This is a slightly edited version of an article originally published in the September 2000 issue of Economic Affairs, the journal of the Institute of Economic Affairs, London. The pdf of the article can be downloaded by clicking the image on the right, and that issue of the journal can be ordered directly from the IEA.
Deregulation of western economies and the freer operation of self-
I believe that many of these problems persist because they are tackled in ways that do not stimulate or reward self-
Social Policy Bonds
My proposal is that a new financial instrument be created that rewards people only when they actually achieve targeted social goals. Social Policy Bonds (SPBs) would be issued by local or national government and auctioned to the highest bidders. Government would undertake to redeem these bonds for a fixed sum only when a specified social objective has been achieved. The bonds would be freely tradeable after issue, and their market value would rise and fall. With an uncertain redemption date, and because they would not bear interest, SPBs would be quite different from conventional government bonds.
What sort of social problems can SPBs solve? In principle, any that can be reliably defined and quantified. Key criteria for policy areas within which SPBs would show the most marked improvement over current programmes are:
there is no obvious, single way of achieving the desired outcome,
existing policies have objectives that are unstated, uncosted, obscure or conflicting, and
financial rewards to those involved in achieving objectives are uncorrelated to their effectiveness in doing so.
Unfortunately there are many such policy areas, including:
Air, water or noise pollution
Violent political conflict (war and civil war)
How would the bonds work? They would create a group of people, bondholders, who have a strong interest in achieving the targeted social objective efficiently, or in paying others to do so. Consider an example. Assume that an urban authority is prepared to spend a maximum of say £10 million to reduce the crime rate within its borders by 50%. It issues one million bonds that become worth £10 when the crime rate falls below 50% of current levels for a sustained period -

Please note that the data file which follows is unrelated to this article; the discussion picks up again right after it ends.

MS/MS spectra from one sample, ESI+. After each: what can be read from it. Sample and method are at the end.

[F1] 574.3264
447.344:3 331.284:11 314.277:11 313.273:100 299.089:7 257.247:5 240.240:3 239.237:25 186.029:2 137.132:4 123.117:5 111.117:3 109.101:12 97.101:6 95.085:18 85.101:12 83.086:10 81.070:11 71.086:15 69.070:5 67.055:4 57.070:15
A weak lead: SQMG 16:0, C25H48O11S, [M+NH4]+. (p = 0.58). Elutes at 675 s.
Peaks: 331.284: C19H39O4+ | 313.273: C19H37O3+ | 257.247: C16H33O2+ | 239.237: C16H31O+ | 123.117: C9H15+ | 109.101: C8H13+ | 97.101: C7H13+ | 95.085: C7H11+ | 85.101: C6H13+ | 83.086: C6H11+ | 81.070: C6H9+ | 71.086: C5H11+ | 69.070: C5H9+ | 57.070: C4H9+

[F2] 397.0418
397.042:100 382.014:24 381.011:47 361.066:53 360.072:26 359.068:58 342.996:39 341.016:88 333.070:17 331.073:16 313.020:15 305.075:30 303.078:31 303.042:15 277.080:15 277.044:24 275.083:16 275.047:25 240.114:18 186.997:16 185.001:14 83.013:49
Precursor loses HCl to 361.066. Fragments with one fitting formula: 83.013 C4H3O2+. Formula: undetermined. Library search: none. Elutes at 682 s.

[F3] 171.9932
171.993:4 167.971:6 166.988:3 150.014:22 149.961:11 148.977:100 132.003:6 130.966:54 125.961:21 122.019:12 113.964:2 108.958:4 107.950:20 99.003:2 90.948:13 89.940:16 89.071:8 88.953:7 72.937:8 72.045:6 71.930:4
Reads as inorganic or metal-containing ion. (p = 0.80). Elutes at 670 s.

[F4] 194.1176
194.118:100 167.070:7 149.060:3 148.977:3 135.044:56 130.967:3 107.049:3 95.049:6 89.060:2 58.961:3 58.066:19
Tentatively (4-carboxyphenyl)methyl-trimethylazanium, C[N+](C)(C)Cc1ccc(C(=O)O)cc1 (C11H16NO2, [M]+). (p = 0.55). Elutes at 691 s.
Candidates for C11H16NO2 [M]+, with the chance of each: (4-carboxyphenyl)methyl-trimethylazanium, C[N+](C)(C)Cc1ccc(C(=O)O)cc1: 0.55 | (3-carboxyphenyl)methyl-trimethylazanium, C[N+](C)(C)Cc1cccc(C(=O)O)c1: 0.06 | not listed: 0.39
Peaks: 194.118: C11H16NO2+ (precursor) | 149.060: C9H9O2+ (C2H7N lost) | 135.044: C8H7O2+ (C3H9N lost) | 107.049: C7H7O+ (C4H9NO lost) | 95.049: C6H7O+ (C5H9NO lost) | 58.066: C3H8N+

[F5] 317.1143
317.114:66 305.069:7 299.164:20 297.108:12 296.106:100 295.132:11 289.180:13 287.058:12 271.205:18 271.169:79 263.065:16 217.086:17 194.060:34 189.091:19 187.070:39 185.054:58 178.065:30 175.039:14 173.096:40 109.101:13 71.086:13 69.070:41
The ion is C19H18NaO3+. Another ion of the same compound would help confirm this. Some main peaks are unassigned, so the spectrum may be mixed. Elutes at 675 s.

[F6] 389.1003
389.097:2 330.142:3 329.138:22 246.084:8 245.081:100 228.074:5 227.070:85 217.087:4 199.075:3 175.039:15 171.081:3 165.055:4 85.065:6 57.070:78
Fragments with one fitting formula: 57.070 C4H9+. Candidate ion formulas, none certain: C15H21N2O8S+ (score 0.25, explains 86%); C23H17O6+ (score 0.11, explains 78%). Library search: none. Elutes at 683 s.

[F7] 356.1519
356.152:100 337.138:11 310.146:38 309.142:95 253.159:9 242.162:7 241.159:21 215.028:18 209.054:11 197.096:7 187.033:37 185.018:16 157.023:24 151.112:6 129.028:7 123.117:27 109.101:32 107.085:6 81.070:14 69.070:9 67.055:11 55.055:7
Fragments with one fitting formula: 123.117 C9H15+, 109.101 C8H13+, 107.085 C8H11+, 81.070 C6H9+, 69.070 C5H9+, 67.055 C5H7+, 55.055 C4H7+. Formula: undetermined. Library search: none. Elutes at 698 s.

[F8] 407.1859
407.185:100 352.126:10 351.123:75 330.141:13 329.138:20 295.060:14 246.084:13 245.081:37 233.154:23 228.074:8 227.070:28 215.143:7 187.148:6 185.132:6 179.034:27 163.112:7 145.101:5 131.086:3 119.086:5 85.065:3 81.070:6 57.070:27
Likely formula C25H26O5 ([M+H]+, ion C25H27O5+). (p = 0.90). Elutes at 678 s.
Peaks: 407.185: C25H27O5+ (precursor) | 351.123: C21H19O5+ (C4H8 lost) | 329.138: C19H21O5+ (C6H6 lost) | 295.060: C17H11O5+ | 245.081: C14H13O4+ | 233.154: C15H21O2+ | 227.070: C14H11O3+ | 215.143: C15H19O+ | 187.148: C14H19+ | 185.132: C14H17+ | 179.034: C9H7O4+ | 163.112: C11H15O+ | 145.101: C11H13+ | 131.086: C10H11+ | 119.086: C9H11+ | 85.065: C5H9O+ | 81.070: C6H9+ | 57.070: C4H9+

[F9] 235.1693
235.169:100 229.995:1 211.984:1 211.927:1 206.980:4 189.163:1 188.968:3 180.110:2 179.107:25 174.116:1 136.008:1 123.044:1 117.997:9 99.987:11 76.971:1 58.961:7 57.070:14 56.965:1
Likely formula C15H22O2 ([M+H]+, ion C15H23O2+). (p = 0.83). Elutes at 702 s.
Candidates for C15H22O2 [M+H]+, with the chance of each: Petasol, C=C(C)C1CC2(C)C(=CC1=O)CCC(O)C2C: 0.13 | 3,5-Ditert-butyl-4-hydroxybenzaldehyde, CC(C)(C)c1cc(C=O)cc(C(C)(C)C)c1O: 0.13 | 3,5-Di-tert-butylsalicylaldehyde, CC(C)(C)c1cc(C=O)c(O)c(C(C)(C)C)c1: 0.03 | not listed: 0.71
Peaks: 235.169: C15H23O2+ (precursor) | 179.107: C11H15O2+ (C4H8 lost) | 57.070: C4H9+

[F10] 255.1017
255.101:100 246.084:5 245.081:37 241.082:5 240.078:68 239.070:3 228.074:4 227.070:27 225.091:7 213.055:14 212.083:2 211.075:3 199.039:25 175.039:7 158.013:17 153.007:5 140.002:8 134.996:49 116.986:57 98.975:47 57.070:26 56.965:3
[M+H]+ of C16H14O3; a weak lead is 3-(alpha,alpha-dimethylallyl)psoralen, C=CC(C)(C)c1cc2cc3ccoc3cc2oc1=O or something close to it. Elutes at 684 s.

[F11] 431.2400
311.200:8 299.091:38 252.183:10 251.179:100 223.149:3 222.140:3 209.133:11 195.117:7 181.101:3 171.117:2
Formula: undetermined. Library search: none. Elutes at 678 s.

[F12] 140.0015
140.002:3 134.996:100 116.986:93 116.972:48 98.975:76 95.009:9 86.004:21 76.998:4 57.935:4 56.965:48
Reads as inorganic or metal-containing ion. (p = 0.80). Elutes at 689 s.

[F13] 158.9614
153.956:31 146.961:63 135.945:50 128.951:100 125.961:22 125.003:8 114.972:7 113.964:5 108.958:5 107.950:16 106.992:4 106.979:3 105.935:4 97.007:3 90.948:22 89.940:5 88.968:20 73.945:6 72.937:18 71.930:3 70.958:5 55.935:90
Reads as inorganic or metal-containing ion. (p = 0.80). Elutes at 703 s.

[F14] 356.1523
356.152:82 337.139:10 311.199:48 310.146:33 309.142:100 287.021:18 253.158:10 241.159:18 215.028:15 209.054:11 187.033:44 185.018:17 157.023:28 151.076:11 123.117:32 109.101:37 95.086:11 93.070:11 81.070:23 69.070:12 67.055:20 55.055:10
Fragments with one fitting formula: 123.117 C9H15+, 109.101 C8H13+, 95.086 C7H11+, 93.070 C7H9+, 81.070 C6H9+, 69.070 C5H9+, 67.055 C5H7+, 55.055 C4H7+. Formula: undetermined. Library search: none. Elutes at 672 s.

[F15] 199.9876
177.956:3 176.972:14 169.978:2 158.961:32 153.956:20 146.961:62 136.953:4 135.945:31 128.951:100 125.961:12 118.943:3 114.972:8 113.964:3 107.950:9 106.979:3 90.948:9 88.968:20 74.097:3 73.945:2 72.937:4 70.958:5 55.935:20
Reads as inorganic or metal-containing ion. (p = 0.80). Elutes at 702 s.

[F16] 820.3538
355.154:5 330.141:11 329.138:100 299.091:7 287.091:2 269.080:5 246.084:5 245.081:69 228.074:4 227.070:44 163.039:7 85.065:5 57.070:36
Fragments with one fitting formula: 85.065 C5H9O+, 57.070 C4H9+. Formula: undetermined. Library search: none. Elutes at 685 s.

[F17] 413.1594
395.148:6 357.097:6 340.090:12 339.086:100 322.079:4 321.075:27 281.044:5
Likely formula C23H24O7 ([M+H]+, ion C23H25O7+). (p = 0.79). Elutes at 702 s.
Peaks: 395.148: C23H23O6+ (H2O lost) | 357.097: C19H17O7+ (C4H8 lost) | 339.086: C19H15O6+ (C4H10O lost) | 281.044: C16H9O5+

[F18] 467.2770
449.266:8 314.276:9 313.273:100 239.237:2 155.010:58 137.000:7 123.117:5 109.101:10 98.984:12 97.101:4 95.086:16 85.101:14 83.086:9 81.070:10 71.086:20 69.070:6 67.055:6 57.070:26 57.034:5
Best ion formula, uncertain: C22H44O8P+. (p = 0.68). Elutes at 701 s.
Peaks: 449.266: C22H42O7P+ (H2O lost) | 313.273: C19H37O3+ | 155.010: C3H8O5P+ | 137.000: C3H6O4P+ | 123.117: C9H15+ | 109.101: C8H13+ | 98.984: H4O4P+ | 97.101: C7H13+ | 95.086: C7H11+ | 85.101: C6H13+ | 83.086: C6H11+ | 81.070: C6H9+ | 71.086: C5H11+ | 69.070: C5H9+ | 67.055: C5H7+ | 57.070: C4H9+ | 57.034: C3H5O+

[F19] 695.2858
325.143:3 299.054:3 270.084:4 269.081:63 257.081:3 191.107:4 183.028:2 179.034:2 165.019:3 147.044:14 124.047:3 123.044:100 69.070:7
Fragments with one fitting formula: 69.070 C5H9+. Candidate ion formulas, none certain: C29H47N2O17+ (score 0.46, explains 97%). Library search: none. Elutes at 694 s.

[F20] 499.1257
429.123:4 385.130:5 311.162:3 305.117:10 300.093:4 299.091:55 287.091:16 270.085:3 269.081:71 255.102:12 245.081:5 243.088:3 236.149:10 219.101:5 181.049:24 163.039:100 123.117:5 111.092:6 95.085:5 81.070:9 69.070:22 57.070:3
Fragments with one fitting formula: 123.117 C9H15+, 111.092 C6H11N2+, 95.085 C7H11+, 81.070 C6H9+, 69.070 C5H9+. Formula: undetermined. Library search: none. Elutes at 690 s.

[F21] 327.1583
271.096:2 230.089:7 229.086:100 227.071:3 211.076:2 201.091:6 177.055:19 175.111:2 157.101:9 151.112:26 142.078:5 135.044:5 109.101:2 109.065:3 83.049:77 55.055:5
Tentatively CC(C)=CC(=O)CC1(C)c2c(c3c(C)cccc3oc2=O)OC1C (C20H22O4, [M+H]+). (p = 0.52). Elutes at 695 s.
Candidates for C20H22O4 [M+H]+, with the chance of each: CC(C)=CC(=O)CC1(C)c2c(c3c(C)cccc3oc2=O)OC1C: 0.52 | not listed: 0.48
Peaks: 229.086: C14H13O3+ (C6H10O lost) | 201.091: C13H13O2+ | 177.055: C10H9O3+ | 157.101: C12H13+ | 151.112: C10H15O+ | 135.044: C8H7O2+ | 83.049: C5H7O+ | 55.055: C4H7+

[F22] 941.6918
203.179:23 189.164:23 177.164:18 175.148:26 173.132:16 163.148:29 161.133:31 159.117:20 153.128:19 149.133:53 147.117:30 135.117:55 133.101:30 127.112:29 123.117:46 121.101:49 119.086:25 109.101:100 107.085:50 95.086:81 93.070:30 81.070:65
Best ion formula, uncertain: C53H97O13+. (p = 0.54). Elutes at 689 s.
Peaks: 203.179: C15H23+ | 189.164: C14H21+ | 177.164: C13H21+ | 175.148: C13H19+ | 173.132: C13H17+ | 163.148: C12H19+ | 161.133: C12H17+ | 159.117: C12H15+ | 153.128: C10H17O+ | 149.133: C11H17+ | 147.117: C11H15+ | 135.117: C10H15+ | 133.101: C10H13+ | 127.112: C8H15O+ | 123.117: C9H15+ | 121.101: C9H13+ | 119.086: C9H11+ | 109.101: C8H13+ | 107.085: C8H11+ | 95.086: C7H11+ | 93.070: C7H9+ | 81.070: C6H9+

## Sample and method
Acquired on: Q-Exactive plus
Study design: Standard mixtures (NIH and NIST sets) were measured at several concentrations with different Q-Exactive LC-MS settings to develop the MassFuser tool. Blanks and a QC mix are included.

Who would buy the bonds?
Many people would purchase these bonds with the idea of holding on to them until they could sell them at a profit. These passive investors would have no intention of doing anything to reduce crime. They would want to become 'free-
Consider some of the measures that bondholders could put into operation:
encouraging neighbourhood watch schemes;
encouraging parents to monitor their children's activity more closely;
subsidising recruitment of unemployed workers;
complementing police patrols with private security patrols; or
subsidising widespread use of window locks or burglar alarms.
Many of these activities are, to some extent, undertaken by local bodies or some arm of government nowadays. The crucial difference is that, under a Social Policy Bond regime, people have incentives to seek out and develop those ways of reducing crime that are most cost effective. A police force, a bureaucracy, or an environmental health department, however well-
Of course, the bondholders need not participate directly in any crime reduction projects. Their role could be one of financing such projects, on the strength of the redemption value of their bonds, or on the strength of any increase in the value of their bonds. Their motivation arises from the anticipated supernormal profit arising from early redemption of the bonds.
Trading the bonds
Social Policy Bonds, once issued and sold, must be readily tradeable at any time until redemption. This is critical to the operation of the SPB mechanism. Many bond purchasers will want, or need, to sell their bonds before redemption -